I’m pleased to share the 2023 board election slate. Crossref’s Nominating Committee received 87 submissions from members worldwide to fill seven open board seats.
We maintain a balance of eight large member seats and eight small member seats. A member’s size is determined based on the membership fee tier they pay. We look at how our total revenue is generated across the membership tiers and split it down the middle. Like last year, about half of our revenue came from members in the tiers $0 - $1,650, and the other half came from members in tiers $3,900 - $50,000.
Crossref acquires Retraction Watch data and opens it for the scientific community Agreement to combine and publicly distribute data about tens of thousands of retracted research papers, and grow the service together
12th September 2023 —– The Center for Scientific Integrity, the organisation behind the Retraction Watch blog and database, and Crossref, the global infrastructure underpinning research communications, both not-for-profits, announced today that the Retraction Watch database has been acquired by Crossref and made a public resource.
Today, we are announcing a long-term plan to deprecate the Open Funder Registry. For some time, we have understood that there is significant overlap between the Funder Registry and the Research Organization Registry (ROR), and funders and publishers have been asking us whether they should use Funder IDs or ROR IDs to identify funders. It has therefore become clear that merging the two registries will make workflows more efficient and less confusing for all concerned.
Ten years on from the launch of the Open Funder Registry (OFR, formerly FundRef), there is renewed interest in the potential of openly available funding metadata through Crossref. And with that: calls to improve the quality and completeness of that data. Currently, about 25% of Crossref records contain some kind of funding information. Over the years, this figure has grown steadily. A number of recent publications have shown, however, that there is considerable variation in the extent to which publishers deposit these data to Crossref.
Community is fundamental to us at Crossref, we wouldn’t be where we are or achieve the great things we do without the involvement of you, our diverse and engaged members and users. Crossref was founded as a collaboration of publishers with the shared goal of making links between research outputs easier, building a foundational infrastructure making research easier to find, cite, link, assess, and re-use. It is at the very core of what we do and who we are. Our global community now includes publishers, libraries, government agencies, funders, researchers, universities, ambassadors, and more from over 140 countries. We are also actively part of the larger scholarly research community, which includes other open scholarly infrastructure organizations, metadata users and aggregators, open science initiatives, and others with shared aims and values.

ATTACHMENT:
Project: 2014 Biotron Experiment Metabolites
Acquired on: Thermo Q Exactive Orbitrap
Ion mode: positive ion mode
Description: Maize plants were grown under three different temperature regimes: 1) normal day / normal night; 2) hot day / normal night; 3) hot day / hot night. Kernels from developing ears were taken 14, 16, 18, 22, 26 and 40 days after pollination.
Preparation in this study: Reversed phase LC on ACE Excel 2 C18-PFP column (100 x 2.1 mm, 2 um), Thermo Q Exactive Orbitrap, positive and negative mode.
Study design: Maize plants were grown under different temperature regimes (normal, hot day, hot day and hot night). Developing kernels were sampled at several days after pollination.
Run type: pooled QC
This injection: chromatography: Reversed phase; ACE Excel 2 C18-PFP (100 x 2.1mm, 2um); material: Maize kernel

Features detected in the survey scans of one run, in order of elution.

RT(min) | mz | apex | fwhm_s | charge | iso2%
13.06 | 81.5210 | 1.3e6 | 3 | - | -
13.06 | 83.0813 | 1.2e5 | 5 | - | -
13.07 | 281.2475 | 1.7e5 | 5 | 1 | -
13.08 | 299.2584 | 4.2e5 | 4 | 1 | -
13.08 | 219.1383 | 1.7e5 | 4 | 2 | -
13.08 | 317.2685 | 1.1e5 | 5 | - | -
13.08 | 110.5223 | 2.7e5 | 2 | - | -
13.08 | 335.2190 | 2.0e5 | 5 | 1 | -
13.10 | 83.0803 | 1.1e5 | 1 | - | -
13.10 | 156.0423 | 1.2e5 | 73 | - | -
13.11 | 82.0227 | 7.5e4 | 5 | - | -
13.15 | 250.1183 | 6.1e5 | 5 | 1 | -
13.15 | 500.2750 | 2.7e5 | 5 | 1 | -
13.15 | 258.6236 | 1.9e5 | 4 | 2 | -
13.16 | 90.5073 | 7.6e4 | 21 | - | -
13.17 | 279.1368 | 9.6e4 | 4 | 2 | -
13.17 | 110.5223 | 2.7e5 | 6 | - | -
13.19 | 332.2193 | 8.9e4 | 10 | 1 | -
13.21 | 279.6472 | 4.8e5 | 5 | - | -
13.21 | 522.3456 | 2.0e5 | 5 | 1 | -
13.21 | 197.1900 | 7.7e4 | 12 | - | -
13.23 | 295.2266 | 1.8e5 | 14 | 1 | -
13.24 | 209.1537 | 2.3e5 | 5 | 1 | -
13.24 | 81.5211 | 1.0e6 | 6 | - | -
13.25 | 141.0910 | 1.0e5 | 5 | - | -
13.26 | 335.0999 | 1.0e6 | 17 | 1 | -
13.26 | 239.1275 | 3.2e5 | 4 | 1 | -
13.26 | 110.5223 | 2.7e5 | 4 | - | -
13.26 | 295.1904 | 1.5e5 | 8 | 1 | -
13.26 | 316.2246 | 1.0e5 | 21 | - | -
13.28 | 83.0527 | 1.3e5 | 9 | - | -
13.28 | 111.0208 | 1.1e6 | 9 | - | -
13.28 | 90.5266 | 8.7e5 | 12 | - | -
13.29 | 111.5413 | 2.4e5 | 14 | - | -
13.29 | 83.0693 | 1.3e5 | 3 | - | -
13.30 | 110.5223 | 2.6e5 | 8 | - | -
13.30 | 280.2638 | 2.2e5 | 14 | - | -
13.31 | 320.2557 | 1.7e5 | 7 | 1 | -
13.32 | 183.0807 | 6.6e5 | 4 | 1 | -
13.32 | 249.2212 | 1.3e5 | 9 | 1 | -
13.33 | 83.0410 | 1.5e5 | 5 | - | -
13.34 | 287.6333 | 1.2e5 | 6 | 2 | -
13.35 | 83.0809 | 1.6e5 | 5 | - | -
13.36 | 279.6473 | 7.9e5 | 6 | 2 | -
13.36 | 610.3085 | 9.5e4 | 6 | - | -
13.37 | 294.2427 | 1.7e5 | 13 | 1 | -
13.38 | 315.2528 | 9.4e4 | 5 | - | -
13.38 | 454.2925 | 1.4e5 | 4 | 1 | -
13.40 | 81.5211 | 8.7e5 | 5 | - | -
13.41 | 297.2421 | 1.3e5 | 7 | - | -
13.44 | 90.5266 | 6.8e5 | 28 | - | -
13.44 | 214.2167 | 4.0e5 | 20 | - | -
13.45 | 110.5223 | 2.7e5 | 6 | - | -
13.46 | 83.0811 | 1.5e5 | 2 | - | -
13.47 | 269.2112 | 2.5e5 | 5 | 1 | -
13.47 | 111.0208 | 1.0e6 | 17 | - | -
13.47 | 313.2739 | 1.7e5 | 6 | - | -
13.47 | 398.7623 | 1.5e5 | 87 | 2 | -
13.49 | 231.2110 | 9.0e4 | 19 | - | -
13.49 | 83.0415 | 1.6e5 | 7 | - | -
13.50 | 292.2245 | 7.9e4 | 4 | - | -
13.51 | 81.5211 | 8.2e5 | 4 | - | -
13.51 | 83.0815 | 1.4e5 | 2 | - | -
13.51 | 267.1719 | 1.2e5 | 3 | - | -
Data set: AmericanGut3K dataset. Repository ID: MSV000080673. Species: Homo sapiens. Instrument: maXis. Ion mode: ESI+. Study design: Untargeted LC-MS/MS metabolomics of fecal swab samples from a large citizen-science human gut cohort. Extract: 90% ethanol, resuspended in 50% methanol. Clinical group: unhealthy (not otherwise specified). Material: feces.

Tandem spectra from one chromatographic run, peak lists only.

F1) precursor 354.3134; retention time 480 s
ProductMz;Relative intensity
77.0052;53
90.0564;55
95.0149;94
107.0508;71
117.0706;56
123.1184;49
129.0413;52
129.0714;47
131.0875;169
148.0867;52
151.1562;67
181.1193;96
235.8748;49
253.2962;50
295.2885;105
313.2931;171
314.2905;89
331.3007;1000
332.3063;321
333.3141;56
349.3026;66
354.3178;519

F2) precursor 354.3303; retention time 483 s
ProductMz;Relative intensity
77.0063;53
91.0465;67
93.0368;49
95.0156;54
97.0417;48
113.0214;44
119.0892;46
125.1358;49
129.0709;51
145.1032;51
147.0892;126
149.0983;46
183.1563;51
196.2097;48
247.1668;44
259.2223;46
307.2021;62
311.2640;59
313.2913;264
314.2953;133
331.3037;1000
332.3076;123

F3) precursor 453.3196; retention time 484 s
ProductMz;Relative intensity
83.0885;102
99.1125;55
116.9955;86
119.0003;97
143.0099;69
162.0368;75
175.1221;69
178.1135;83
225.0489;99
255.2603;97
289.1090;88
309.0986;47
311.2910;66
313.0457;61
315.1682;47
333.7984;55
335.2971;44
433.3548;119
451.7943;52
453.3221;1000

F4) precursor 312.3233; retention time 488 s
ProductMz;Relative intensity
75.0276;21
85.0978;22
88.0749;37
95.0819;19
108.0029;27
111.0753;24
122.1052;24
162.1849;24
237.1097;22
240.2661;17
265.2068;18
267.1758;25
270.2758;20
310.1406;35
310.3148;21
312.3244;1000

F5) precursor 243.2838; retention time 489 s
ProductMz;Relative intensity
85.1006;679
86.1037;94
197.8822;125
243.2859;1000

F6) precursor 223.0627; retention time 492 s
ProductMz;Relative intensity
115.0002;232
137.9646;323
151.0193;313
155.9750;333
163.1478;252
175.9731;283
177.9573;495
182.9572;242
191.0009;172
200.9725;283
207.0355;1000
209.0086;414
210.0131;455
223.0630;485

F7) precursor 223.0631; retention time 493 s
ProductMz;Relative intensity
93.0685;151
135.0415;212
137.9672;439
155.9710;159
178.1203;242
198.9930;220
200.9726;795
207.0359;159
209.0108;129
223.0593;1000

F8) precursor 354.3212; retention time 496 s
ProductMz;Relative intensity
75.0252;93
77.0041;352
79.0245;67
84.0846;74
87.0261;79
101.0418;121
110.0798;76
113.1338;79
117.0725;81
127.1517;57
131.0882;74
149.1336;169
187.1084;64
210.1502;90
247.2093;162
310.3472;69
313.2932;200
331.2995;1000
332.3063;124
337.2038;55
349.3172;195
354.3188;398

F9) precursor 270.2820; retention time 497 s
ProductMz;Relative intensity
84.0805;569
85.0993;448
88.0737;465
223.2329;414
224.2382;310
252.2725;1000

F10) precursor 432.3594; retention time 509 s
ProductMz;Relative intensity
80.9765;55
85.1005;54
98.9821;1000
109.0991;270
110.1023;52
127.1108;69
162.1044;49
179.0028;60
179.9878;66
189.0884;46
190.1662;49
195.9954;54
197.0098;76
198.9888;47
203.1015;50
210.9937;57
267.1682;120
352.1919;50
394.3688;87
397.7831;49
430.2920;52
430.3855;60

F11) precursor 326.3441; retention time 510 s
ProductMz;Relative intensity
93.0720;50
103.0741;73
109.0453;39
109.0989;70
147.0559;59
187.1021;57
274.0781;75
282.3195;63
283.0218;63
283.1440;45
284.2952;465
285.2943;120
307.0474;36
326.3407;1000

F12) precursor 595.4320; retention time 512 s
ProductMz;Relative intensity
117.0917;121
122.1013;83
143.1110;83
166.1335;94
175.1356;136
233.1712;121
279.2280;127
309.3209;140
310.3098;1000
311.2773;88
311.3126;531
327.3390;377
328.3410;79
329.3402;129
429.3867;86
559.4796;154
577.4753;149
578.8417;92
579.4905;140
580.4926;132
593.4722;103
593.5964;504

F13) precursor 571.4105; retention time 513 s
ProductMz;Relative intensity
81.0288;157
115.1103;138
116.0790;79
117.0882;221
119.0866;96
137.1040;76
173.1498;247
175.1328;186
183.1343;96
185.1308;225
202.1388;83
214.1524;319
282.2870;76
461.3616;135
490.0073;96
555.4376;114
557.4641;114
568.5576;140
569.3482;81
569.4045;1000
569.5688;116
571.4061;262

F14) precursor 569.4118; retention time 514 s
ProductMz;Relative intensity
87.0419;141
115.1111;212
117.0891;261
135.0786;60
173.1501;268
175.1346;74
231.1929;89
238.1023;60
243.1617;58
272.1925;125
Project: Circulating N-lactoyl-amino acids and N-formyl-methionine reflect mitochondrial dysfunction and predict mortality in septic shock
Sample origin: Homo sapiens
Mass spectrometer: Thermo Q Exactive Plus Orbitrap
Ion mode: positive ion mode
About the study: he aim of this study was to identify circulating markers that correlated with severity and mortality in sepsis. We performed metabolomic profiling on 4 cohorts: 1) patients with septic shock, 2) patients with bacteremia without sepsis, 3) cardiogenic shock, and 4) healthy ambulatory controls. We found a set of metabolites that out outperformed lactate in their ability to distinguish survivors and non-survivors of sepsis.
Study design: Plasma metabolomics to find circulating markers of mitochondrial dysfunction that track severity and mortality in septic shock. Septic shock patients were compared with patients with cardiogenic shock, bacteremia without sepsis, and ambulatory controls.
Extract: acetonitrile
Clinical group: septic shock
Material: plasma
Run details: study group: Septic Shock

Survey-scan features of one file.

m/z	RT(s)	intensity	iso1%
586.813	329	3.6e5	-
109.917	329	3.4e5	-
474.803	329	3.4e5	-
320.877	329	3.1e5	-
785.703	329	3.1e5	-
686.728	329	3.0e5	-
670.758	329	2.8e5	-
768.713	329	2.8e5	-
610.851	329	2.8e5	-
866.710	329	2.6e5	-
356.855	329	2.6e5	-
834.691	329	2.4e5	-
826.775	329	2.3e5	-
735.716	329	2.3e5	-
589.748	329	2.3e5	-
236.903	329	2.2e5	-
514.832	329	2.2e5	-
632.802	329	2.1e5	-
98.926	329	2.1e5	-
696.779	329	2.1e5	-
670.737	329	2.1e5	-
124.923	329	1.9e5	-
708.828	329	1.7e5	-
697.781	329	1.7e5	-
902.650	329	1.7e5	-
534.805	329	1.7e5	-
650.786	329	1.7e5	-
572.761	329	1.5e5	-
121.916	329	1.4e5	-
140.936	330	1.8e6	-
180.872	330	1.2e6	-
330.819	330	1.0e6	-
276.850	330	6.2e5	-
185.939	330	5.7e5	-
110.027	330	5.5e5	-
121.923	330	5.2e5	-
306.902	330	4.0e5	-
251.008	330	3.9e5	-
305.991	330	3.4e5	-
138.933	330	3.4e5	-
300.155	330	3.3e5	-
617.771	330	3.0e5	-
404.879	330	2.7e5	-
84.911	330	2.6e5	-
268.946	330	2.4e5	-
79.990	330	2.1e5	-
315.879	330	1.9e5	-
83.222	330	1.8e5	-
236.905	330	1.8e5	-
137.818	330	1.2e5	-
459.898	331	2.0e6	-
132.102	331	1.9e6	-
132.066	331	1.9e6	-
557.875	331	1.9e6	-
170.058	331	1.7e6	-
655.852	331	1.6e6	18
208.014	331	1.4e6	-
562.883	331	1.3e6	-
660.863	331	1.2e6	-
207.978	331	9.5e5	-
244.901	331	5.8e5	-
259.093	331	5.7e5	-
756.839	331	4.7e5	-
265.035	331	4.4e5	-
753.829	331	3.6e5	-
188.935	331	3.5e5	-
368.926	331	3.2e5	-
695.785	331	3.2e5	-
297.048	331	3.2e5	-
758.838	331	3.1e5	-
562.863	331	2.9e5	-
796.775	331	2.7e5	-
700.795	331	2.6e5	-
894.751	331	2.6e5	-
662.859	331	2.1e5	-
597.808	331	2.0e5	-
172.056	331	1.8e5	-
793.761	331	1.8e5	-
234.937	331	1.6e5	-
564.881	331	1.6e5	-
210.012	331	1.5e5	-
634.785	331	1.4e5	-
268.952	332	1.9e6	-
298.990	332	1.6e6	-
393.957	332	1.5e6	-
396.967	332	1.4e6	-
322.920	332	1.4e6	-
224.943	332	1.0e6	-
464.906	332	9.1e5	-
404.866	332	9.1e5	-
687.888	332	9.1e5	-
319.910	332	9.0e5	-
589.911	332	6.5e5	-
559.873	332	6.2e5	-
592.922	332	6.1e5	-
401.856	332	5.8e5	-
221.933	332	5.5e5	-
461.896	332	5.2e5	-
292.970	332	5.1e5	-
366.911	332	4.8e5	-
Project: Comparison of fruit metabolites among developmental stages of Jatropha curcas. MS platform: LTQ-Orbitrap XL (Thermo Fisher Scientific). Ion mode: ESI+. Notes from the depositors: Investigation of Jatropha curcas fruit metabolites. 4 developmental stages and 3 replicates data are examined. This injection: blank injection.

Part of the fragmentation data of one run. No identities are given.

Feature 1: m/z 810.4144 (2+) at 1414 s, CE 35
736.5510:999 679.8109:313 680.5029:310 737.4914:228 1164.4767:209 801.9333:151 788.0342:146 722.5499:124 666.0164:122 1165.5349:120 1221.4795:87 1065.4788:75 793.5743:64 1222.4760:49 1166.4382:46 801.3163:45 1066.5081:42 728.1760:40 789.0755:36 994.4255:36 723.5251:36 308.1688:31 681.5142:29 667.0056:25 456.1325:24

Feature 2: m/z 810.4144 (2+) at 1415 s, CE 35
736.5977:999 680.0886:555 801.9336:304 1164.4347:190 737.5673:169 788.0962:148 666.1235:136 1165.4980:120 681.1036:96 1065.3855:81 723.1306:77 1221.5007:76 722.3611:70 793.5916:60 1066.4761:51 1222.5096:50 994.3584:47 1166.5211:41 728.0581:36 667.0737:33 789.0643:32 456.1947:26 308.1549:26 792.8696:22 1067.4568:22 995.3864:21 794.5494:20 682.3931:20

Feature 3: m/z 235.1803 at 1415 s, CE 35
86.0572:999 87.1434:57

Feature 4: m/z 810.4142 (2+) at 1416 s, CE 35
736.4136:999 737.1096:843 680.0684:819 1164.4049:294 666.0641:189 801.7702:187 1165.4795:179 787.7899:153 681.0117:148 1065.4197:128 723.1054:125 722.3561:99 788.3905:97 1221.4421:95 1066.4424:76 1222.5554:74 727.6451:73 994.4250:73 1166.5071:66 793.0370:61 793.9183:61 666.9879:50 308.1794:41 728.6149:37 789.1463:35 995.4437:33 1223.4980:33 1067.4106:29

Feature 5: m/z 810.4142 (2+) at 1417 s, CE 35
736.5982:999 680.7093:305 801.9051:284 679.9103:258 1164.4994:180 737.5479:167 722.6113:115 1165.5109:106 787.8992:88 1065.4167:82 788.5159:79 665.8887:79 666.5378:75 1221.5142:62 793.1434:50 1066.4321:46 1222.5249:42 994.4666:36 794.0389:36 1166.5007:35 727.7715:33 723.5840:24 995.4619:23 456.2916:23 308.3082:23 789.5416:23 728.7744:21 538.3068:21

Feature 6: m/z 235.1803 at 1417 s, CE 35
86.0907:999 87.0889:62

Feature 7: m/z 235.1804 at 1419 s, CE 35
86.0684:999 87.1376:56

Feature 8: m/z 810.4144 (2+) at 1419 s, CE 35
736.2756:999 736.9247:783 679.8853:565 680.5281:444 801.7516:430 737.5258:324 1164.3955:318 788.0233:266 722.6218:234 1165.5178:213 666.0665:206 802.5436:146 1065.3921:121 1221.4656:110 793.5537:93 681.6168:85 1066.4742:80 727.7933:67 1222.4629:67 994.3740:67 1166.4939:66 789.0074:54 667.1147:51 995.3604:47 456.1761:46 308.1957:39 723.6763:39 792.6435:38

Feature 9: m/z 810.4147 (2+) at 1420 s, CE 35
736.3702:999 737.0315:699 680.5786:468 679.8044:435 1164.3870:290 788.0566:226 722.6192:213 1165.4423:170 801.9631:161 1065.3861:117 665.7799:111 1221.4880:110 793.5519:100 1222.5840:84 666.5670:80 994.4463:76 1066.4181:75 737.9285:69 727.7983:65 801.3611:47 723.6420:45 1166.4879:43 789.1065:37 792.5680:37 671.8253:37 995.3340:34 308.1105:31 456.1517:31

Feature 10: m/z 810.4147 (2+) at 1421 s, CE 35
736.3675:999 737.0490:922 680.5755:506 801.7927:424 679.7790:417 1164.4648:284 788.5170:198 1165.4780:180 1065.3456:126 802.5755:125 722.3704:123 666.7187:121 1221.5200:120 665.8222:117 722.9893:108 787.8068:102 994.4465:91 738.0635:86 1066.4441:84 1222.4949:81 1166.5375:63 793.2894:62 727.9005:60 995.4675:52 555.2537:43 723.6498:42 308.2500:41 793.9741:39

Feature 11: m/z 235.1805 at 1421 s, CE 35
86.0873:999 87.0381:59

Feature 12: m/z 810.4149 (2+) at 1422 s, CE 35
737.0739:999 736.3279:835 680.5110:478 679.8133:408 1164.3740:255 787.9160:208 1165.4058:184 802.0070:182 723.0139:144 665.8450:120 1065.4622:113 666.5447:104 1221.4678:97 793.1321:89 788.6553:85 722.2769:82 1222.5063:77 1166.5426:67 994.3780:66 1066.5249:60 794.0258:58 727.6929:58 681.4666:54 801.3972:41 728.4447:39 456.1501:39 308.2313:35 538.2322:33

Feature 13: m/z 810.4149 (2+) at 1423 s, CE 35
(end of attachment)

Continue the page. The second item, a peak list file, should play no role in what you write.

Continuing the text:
What do we mean by ‘community’?
‘Community’ is often one of those words which gets bandied around without much thought given to its meaning. At Crossref, we are aware that expertise lies within our broad, global community and we engage with them (you!) in a variety of ways to ensure that decisions we make are community-led and that what we do, as well as what we don’t do, are in line with the views of our members and developed with your insights and input. We do this via our working groups, committees, ambassador program, beta-testing groups, in-person and online events, webinars, and on-going dialogues and feedback via our support channels and even social media. We are also involved in a number of collaborative projects with other organizations such as ROR, Metadata 2020, Make Data Count, PIDapooloza, and the FREYA project to name but a few.
Community is more than just signing up to be a Crossref member. It’s more than just attending an event or a webinar, or levelling up to include the use of a service like Crossmark or Similarity Check –– it’s really engaging with us and creating something together of shared value for the scholarly community. As an organization, we’ve been so thrilled that there is a new group dedicated to highlighting community managers and our work. We are working with –– and learning a lot from –– the Centre for Scientific Collaboration & Community Engagement to improve the way we interact and involve people in Crossref. The model below shows a trajectory towards true collaboration that we aim to follow in the coming months and years.
In the current climate, there are additional challenges and limitations on how we interact with all the various communities that we as individuals are a part of, both professionally and personally. I wrote in my last blog about how we have moved our events online and thought about new ways to better connect and engage with our community virtually. One of those ways is our Community Forum.
The purpose of our community forum